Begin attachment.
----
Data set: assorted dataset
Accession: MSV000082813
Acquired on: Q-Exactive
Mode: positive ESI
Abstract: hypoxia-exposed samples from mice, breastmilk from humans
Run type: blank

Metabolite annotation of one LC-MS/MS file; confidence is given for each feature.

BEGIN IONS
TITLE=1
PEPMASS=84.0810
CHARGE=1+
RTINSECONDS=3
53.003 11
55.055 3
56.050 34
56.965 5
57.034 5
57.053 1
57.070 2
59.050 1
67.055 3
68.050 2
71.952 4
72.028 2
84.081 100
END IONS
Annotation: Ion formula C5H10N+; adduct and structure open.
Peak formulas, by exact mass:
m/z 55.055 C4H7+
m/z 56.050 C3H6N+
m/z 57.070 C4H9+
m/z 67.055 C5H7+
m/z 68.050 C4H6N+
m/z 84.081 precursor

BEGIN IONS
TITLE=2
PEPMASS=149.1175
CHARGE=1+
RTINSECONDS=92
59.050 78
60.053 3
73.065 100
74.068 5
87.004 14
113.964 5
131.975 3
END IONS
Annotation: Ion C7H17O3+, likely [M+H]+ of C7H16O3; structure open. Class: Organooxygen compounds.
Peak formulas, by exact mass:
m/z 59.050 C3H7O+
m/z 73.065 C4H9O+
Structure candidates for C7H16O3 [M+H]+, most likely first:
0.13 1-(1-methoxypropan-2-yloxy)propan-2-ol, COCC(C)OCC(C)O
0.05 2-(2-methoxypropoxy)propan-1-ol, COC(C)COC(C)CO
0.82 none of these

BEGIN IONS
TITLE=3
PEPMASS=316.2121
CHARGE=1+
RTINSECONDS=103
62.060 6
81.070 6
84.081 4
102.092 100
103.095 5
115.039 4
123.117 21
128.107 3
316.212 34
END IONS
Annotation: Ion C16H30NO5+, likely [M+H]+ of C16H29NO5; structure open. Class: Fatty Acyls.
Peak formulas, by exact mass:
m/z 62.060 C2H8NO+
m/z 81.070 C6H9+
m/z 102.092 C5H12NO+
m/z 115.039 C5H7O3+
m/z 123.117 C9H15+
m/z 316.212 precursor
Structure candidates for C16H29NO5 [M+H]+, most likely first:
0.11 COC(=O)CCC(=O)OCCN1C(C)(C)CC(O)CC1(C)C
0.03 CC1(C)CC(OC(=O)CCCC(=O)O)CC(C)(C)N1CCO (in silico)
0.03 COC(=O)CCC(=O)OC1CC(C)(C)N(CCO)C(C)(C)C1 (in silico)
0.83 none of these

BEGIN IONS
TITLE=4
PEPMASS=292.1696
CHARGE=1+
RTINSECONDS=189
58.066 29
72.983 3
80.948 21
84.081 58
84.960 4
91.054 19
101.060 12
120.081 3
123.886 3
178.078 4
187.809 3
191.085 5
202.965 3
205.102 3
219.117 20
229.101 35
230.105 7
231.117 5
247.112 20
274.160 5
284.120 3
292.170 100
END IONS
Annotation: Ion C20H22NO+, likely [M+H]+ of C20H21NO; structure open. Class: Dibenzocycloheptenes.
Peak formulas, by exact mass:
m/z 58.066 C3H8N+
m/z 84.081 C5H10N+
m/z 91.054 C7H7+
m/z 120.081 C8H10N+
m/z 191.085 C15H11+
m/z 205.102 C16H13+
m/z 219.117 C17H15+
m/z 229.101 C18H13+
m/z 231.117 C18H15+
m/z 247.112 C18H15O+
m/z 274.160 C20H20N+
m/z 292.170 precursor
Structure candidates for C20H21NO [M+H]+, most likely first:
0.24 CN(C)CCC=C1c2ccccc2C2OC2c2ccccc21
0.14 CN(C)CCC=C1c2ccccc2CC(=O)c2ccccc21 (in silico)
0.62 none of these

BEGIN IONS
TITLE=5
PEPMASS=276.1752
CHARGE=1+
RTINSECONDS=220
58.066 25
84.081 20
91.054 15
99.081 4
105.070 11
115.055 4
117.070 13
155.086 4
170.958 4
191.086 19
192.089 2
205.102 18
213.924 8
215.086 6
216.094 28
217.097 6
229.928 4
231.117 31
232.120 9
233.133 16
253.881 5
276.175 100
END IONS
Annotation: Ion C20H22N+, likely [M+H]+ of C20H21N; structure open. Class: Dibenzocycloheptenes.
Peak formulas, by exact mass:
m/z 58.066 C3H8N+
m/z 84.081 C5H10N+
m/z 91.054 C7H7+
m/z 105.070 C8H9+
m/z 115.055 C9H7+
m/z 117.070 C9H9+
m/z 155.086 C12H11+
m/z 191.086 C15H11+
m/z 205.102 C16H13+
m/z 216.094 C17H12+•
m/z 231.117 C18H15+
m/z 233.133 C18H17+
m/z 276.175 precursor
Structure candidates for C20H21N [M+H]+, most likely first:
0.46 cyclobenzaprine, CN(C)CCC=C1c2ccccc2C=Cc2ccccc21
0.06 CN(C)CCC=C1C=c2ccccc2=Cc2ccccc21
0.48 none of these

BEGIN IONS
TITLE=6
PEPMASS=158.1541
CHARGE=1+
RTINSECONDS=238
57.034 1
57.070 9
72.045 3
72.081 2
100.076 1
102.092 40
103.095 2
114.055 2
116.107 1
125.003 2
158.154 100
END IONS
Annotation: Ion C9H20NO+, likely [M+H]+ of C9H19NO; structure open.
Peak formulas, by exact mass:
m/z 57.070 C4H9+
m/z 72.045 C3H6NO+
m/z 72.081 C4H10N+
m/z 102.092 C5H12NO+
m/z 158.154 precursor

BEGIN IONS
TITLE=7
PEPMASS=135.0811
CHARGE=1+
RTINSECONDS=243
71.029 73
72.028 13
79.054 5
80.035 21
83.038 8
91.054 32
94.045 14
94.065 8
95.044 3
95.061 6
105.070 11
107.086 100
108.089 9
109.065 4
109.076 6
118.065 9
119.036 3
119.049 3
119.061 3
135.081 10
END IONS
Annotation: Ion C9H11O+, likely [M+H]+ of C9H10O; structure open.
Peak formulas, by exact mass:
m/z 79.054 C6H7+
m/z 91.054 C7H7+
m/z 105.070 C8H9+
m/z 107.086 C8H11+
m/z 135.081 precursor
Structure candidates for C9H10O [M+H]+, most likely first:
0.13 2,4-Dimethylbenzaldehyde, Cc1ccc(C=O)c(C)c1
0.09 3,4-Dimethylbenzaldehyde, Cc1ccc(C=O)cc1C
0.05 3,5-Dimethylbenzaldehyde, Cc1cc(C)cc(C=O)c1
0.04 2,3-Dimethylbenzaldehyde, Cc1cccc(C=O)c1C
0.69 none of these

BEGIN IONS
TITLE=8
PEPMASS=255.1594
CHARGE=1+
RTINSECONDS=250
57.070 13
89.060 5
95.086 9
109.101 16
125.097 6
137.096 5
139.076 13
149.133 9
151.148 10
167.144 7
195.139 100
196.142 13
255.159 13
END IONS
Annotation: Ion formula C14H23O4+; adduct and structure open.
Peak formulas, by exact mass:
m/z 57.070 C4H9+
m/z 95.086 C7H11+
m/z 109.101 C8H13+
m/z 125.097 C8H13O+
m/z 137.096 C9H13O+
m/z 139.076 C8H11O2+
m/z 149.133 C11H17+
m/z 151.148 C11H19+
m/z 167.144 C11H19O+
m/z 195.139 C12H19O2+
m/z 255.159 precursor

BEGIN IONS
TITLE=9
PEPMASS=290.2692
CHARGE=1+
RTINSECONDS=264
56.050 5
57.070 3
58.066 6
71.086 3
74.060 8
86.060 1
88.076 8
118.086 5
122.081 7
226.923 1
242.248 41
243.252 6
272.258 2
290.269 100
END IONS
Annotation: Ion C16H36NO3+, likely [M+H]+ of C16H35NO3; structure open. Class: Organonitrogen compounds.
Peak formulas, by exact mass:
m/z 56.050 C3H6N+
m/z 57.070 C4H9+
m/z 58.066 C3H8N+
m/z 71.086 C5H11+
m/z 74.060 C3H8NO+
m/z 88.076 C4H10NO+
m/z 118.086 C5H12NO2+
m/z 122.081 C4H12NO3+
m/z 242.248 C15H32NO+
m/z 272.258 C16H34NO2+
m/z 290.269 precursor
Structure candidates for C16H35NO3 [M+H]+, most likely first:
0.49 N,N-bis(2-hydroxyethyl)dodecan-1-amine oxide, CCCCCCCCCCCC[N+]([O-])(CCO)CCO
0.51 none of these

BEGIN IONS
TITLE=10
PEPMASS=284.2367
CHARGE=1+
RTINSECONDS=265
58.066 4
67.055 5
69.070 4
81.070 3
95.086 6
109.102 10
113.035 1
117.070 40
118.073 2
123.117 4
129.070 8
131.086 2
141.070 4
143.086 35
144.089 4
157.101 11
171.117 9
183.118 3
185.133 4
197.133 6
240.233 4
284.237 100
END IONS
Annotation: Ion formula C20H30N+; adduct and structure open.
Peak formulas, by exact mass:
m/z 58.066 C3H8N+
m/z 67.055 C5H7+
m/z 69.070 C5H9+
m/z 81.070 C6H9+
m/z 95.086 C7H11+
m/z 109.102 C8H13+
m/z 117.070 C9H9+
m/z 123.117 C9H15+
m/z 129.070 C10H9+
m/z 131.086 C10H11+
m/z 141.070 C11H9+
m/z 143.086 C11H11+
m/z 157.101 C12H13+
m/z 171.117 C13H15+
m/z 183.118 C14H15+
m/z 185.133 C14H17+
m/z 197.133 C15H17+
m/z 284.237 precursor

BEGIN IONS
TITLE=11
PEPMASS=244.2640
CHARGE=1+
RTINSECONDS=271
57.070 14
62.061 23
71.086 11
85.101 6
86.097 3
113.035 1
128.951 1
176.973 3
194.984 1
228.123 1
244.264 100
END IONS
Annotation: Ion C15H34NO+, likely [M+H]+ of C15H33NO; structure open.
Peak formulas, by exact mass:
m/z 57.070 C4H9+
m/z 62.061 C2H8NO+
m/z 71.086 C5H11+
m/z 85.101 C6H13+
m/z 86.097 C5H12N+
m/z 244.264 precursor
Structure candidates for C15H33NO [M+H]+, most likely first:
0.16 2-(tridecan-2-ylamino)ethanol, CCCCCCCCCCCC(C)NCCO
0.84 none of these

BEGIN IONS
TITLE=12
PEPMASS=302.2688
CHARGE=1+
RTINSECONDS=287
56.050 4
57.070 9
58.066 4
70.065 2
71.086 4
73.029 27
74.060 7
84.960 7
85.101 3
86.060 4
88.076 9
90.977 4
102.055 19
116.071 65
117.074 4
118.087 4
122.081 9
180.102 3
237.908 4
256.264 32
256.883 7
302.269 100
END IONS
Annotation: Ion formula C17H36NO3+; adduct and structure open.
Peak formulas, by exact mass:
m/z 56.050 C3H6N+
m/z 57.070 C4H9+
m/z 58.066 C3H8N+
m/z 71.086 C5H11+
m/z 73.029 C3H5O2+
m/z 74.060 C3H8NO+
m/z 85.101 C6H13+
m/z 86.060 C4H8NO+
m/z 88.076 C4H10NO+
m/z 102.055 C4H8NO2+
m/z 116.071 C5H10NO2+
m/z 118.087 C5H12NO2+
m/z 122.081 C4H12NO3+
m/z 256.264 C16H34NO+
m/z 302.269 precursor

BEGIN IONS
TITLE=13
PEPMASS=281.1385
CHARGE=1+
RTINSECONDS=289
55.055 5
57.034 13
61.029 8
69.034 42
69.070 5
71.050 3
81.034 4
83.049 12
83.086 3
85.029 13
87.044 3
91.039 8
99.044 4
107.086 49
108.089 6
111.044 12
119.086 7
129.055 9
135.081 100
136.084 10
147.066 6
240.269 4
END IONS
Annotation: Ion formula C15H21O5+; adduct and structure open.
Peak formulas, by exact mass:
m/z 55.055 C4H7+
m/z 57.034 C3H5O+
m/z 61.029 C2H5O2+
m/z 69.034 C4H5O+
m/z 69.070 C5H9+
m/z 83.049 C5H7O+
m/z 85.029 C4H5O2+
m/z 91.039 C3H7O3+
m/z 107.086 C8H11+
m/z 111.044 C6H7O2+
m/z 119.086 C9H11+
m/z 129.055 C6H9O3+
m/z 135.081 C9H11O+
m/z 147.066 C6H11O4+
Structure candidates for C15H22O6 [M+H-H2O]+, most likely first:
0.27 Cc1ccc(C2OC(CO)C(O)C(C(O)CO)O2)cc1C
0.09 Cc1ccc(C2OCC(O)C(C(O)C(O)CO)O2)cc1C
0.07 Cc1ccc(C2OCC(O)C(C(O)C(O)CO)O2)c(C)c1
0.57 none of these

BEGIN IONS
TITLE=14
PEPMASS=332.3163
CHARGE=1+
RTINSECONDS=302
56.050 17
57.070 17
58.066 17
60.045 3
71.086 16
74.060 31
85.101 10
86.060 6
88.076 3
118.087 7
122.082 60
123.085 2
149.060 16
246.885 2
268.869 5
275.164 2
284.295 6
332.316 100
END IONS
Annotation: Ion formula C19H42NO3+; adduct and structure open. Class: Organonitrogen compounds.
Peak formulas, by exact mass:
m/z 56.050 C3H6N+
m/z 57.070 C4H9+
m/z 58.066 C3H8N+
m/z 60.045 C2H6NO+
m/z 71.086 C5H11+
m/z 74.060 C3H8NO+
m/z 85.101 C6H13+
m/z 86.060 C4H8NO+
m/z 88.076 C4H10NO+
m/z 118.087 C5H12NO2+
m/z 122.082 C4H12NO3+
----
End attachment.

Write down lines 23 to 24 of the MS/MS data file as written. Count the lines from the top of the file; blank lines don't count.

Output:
71.952 4
72.028 2